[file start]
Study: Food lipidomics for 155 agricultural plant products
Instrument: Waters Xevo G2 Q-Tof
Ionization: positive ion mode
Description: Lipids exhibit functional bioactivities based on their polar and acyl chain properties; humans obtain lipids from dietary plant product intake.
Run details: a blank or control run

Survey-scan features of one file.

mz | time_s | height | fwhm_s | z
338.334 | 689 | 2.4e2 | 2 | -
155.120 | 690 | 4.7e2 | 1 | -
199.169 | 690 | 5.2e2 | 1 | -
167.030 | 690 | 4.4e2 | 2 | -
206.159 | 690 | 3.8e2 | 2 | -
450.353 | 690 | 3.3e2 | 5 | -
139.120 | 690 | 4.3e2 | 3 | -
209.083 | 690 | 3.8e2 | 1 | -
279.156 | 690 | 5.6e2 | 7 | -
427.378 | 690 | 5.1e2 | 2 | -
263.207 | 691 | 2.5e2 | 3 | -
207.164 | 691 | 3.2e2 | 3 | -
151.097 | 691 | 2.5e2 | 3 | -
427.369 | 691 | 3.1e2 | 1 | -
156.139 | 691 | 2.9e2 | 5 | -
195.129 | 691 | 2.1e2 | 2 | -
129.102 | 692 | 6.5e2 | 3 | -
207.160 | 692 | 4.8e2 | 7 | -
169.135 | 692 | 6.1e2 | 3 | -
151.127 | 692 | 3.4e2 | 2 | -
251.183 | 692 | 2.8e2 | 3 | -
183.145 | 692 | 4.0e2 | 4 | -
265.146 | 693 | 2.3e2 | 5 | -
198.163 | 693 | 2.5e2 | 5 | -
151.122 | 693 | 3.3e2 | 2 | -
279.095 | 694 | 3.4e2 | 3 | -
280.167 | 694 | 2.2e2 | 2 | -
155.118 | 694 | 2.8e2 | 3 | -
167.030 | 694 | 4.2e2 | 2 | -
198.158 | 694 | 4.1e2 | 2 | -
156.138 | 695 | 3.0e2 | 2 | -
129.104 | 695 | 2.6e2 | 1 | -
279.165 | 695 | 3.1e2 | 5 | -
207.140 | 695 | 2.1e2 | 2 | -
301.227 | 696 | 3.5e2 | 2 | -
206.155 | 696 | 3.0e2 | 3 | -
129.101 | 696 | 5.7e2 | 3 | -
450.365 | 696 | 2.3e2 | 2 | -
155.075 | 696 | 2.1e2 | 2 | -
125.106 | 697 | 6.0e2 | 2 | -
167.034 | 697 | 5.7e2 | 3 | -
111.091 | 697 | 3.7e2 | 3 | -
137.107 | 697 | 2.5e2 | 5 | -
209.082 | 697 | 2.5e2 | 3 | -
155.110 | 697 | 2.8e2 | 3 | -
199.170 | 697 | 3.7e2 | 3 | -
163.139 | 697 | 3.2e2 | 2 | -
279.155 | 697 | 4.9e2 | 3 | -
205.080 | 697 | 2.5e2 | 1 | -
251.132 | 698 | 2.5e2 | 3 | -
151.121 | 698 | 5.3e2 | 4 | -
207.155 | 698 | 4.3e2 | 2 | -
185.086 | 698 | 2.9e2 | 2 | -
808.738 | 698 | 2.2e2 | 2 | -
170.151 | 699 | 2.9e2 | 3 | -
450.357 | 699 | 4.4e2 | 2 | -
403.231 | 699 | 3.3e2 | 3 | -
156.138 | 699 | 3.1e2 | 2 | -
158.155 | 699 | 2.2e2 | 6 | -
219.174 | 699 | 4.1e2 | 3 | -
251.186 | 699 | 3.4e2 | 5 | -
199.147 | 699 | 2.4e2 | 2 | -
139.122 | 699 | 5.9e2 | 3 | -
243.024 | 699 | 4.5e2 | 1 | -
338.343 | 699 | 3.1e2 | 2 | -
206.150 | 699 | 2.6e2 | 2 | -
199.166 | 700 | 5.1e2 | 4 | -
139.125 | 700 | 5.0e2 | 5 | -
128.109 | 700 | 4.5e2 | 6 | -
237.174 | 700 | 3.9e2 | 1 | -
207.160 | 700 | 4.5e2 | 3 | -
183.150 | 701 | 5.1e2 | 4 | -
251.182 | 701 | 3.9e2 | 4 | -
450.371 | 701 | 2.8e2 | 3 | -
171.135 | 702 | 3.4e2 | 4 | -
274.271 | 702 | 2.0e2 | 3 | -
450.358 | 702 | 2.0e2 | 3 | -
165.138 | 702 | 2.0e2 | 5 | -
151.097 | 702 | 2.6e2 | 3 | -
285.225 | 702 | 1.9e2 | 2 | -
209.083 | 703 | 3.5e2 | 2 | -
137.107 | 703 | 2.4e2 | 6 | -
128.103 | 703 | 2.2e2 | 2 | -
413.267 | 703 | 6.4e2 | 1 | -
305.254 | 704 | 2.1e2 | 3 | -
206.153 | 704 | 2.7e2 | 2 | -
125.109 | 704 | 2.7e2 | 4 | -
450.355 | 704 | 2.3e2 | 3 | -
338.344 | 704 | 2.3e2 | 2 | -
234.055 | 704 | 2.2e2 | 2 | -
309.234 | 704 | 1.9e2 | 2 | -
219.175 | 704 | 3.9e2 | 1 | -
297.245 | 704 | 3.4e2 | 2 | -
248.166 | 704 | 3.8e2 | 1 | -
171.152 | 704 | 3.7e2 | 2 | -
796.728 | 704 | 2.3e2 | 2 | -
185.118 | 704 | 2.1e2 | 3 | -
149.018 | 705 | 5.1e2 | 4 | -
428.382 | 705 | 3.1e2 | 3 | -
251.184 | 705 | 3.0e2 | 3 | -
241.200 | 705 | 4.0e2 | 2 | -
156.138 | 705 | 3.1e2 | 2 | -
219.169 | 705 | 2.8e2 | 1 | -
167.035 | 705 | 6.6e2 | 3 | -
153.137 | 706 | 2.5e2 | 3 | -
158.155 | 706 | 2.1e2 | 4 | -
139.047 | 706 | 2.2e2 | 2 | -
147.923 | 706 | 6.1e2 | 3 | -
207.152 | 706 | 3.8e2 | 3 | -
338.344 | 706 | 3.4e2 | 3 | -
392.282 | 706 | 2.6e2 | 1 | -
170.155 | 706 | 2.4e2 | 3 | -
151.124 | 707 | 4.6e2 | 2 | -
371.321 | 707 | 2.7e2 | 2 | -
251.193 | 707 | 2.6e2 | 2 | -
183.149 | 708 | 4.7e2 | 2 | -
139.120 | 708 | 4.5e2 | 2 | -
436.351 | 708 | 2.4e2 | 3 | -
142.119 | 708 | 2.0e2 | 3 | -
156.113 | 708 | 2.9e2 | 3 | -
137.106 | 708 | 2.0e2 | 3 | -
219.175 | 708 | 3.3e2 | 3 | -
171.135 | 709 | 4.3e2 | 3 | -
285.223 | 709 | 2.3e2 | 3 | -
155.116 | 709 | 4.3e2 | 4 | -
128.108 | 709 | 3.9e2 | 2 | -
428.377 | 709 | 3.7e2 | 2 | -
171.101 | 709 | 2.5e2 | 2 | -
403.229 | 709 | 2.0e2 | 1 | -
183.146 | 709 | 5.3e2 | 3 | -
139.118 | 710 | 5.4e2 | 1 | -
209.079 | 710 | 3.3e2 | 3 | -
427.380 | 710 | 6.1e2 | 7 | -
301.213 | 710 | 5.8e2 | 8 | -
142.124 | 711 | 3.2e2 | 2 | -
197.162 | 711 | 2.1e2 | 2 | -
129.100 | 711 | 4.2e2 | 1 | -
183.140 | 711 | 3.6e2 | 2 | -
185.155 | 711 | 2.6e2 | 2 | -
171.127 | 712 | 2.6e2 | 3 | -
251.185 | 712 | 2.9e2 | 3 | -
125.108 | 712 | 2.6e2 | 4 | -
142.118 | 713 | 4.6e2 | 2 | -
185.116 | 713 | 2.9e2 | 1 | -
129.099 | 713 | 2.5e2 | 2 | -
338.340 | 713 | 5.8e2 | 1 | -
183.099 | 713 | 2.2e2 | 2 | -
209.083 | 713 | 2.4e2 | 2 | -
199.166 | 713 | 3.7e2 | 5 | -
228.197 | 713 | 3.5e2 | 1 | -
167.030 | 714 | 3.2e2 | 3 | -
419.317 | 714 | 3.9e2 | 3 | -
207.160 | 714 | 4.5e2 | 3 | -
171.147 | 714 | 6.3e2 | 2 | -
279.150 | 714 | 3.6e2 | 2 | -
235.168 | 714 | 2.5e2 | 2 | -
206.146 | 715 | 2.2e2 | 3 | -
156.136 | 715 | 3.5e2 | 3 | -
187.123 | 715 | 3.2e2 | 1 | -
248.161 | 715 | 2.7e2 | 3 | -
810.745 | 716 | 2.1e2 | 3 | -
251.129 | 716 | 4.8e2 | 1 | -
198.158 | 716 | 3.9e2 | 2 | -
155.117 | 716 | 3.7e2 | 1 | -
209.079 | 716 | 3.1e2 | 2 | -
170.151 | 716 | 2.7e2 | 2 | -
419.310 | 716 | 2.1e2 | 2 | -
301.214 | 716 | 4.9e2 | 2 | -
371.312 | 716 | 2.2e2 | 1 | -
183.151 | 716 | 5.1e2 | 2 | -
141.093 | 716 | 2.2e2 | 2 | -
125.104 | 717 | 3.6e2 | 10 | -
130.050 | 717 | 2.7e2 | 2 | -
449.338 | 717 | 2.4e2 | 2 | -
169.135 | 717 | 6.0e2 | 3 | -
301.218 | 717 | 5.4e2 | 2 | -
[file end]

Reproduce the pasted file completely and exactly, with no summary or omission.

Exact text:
Study: Food lipidomics for 155 agricultural plant products
Instrument: Waters Xevo G2 Q-Tof
Ionization: positive ion mode
Description: Lipids exhibit functional bioactivities based on their polar and acyl chain properties; humans obtain lipids from dietary plant product intake.
Run details: a blank or control run

Survey-scan features of one file.

mz | time_s | height | fwhm_s | z
338.334 | 689 | 2.4e2 | 2 | -
155.120 | 690 | 4.7e2 | 1 | -
199.169 | 690 | 5.2e2 | 1 | -
167.030 | 690 | 4.4e2 | 2 | -
206.159 | 690 | 3.8e2 | 2 | -
450.353 | 690 | 3.3e2 | 5 | -
139.120 | 690 | 4.3e2 | 3 | -
209.083 | 690 | 3.8e2 | 1 | -
279.156 | 690 | 5.6e2 | 7 | -
427.378 | 690 | 5.1e2 | 2 | -
263.207 | 691 | 2.5e2 | 3 | -
207.164 | 691 | 3.2e2 | 3 | -
151.097 | 691 | 2.5e2 | 3 | -
427.369 | 691 | 3.1e2 | 1 | -
156.139 | 691 | 2.9e2 | 5 | -
195.129 | 691 | 2.1e2 | 2 | -
129.102 | 692 | 6.5e2 | 3 | -
207.160 | 692 | 4.8e2 | 7 | -
169.135 | 692 | 6.1e2 | 3 | -
151.127 | 692 | 3.4e2 | 2 | -
251.183 | 692 | 2.8e2 | 3 | -
183.145 | 692 | 4.0e2 | 4 | -
265.146 | 693 | 2.3e2 | 5 | -
198.163 | 693 | 2.5e2 | 5 | -
151.122 | 693 | 3.3e2 | 2 | -
279.095 | 694 | 3.4e2 | 3 | -
280.167 | 694 | 2.2e2 | 2 | -
155.118 | 694 | 2.8e2 | 3 | -
167.030 | 694 | 4.2e2 | 2 | -
198.158 | 694 | 4.1e2 | 2 | -
156.138 | 695 | 3.0e2 | 2 | -
129.104 | 695 | 2.6e2 | 1 | -
279.165 | 695 | 3.1e2 | 5 | -
207.140 | 695 | 2.1e2 | 2 | -
301.227 | 696 | 3.5e2 | 2 | -
206.155 | 696 | 3.0e2 | 3 | -
129.101 | 696 | 5.7e2 | 3 | -
450.365 | 696 | 2.3e2 | 2 | -
155.075 | 696 | 2.1e2 | 2 | -
125.106 | 697 | 6.0e2 | 2 | -
167.034 | 697 | 5.7e2 | 3 | -
111.091 | 697 | 3.7e2 | 3 | -
137.107 | 697 | 2.5e2 | 5 | -
209.082 | 697 | 2.5e2 | 3 | -
155.110 | 697 | 2.8e2 | 3 | -
199.170 | 697 | 3.7e2 | 3 | -
163.139 | 697 | 3.2e2 | 2 | -
279.155 | 697 | 4.9e2 | 3 | -
205.080 | 697 | 2.5e2 | 1 | -
251.132 | 698 | 2.5e2 | 3 | -
151.121 | 698 | 5.3e2 | 4 | -
207.155 | 698 | 4.3e2 | 2 | -
185.086 | 698 | 2.9e2 | 2 | -
808.738 | 698 | 2.2e2 | 2 | -
170.151 | 699 | 2.9e2 | 3 | -
450.357 | 699 | 4.4e2 | 2 | -
403.231 | 699 | 3.3e2 | 3 | -
156.138 | 699 | 3.1e2 | 2 | -
158.155 | 699 | 2.2e2 | 6 | -
219.174 | 699 | 4.1e2 | 3 | -
251.186 | 699 | 3.4e2 | 5 | -
199.147 | 699 | 2.4e2 | 2 | -
139.122 | 699 | 5.9e2 | 3 | -
243.024 | 699 | 4.5e2 | 1 | -
338.343 | 699 | 3.1e2 | 2 | -
206.150 | 699 | 2.6e2 | 2 | -
199.166 | 700 | 5.1e2 | 4 | -
139.125 | 700 | 5.0e2 | 5 | -
128.109 | 700 | 4.5e2 | 6 | -
237.174 | 700 | 3.9e2 | 1 | -
207.160 | 700 | 4.5e2 | 3 | -
183.150 | 701 | 5.1e2 | 4 | -
251.182 | 701 | 3.9e2 | 4 | -
450.371 | 701 | 2.8e2 | 3 | -
171.135 | 702 | 3.4e2 | 4 | -
274.271 | 702 | 2.0e2 | 3 | -
450.358 | 702 | 2.0e2 | 3 | -
165.138 | 702 | 2.0e2 | 5 | -
151.097 | 702 | 2.6e2 | 3 | -
285.225 | 702 | 1.9e2 | 2 | -
209.083 | 703 | 3.5e2 | 2 | -
137.107 | 703 | 2.4e2 | 6 | -
128.103 | 703 | 2.2e2 | 2 | -
413.267 | 703 | 6.4e2 | 1 | -
305.254 | 704 | 2.1e2 | 3 | -
206.153 | 704 | 2.7e2 | 2 | -
125.109 | 704 | 2.7e2 | 4 | -
450.355 | 704 | 2.3e2 | 3 | -
338.344 | 704 | 2.3e2 | 2 | -
234.055 | 704 | 2.2e2 | 2 | -
309.234 | 704 | 1.9e2 | 2 | -
219.175 | 704 | 3.9e2 | 1 | -
297.245 | 704 | 3.4e2 | 2 | -
248.166 | 704 | 3.8e2 | 1 | -
171.152 | 704 | 3.7e2 | 2 | -
796.728 | 704 | 2.3e2 | 2 | -
185.118 | 704 | 2.1e2 | 3 | -
149.018 | 705 | 5.1e2 | 4 | -
428.382 | 705 | 3.1e2 | 3 | -
251.184 | 705 | 3.0e2 | 3 | -
241.200 | 705 | 4.0e2 | 2 | -
156.138 | 705 | 3.1e2 | 2 | -
219.169 | 705 | 2.8e2 | 1 | -
167.035 | 705 | 6.6e2 | 3 | -
153.137 | 706 | 2.5e2 | 3 | -
158.155 | 706 | 2.1e2 | 4 | -
139.047 | 706 | 2.2e2 | 2 | -
147.923 | 706 | 6.1e2 | 3 | -
207.152 | 706 | 3.8e2 | 3 | -
338.344 | 706 | 3.4e2 | 3 | -
392.282 | 706 | 2.6e2 | 1 | -
170.155 | 706 | 2.4e2 | 3 | -
151.124 | 707 | 4.6e2 | 2 | -
371.321 | 707 | 2.7e2 | 2 | -
251.193 | 707 | 2.6e2 | 2 | -
183.149 | 708 | 4.7e2 | 2 | -
139.120 | 708 | 4.5e2 | 2 | -
436.351 | 708 | 2.4e2 | 3 | -
142.119 | 708 | 2.0e2 | 3 | -
156.113 | 708 | 2.9e2 | 3 | -
137.106 | 708 | 2.0e2 | 3 | -
219.175 | 708 | 3.3e2 | 3 | -
171.135 | 709 | 4.3e2 | 3 | -
285.223 | 709 | 2.3e2 | 3 | -
155.116 | 709 | 4.3e2 | 4 | -
128.108 | 709 | 3.9e2 | 2 | -
428.377 | 709 | 3.7e2 | 2 | -
171.101 | 709 | 2.5e2 | 2 | -
403.229 | 709 | 2.0e2 | 1 | -
183.146 | 709 | 5.3e2 | 3 | -
139.118 | 710 | 5.4e2 | 1 | -
209.079 | 710 | 3.3e2 | 3 | -
427.380 | 710 | 6.1e2 | 7 | -
301.213 | 710 | 5.8e2 | 8 | -
142.124 | 711 | 3.2e2 | 2 | -
197.162 | 711 | 2.1e2 | 2 | -
129.100 | 711 | 4.2e2 | 1 | -
183.140 | 711 | 3.6e2 | 2 | -
185.155 | 711 | 2.6e2 | 2 | -
171.127 | 712 | 2.6e2 | 3 | -
251.185 | 712 | 2.9e2 | 3 | -
125.108 | 712 | 2.6e2 | 4 | -
142.118 | 713 | 4.6e2 | 2 | -
185.116 | 713 | 2.9e2 | 1 | -
129.099 | 713 | 2.5e2 | 2 | -
338.340 | 713 | 5.8e2 | 1 | -
183.099 | 713 | 2.2e2 | 2 | -
209.083 | 713 | 2.4e2 | 2 | -
199.166 | 713 | 3.7e2 | 5 | -
228.197 | 713 | 3.5e2 | 1 | -
167.030 | 714 | 3.2e2 | 3 | -
419.317 | 714 | 3.9e2 | 3 | -
207.160 | 714 | 4.5e2 | 3 | -
171.147 | 714 | 6.3e2 | 2 | -
279.150 | 714 | 3.6e2 | 2 | -
235.168 | 714 | 2.5e2 | 2 | -
206.146 | 715 | 2.2e2 | 3 | -
156.136 | 715 | 3.5e2 | 3 | -
187.123 | 715 | 3.2e2 | 1 | -
248.161 | 715 | 2.7e2 | 3 | -
810.745 | 716 | 2.1e2 | 3 | -
251.129 | 716 | 4.8e2 | 1 | -
198.158 | 716 | 3.9e2 | 2 | -
155.117 | 716 | 3.7e2 | 1 | -
209.079 | 716 | 3.1e2 | 2 | -
170.151 | 716 | 2.7e2 | 2 | -
419.310 | 716 | 2.1e2 | 2 | -
301.214 | 716 | 4.9e2 | 2 | -
371.312 | 716 | 2.2e2 | 1 | -
183.151 | 716 | 5.1e2 | 2 | -
141.093 | 716 | 2.2e2 | 2 | -
125.104 | 717 | 3.6e2 | 10 | -
130.050 | 717 | 2.7e2 | 2 | -
449.338 | 717 | 2.4e2 | 2 | -
169.135 | 717 | 6.0e2 | 3 | -
301.218 | 717 | 5.4e2 | 2 | -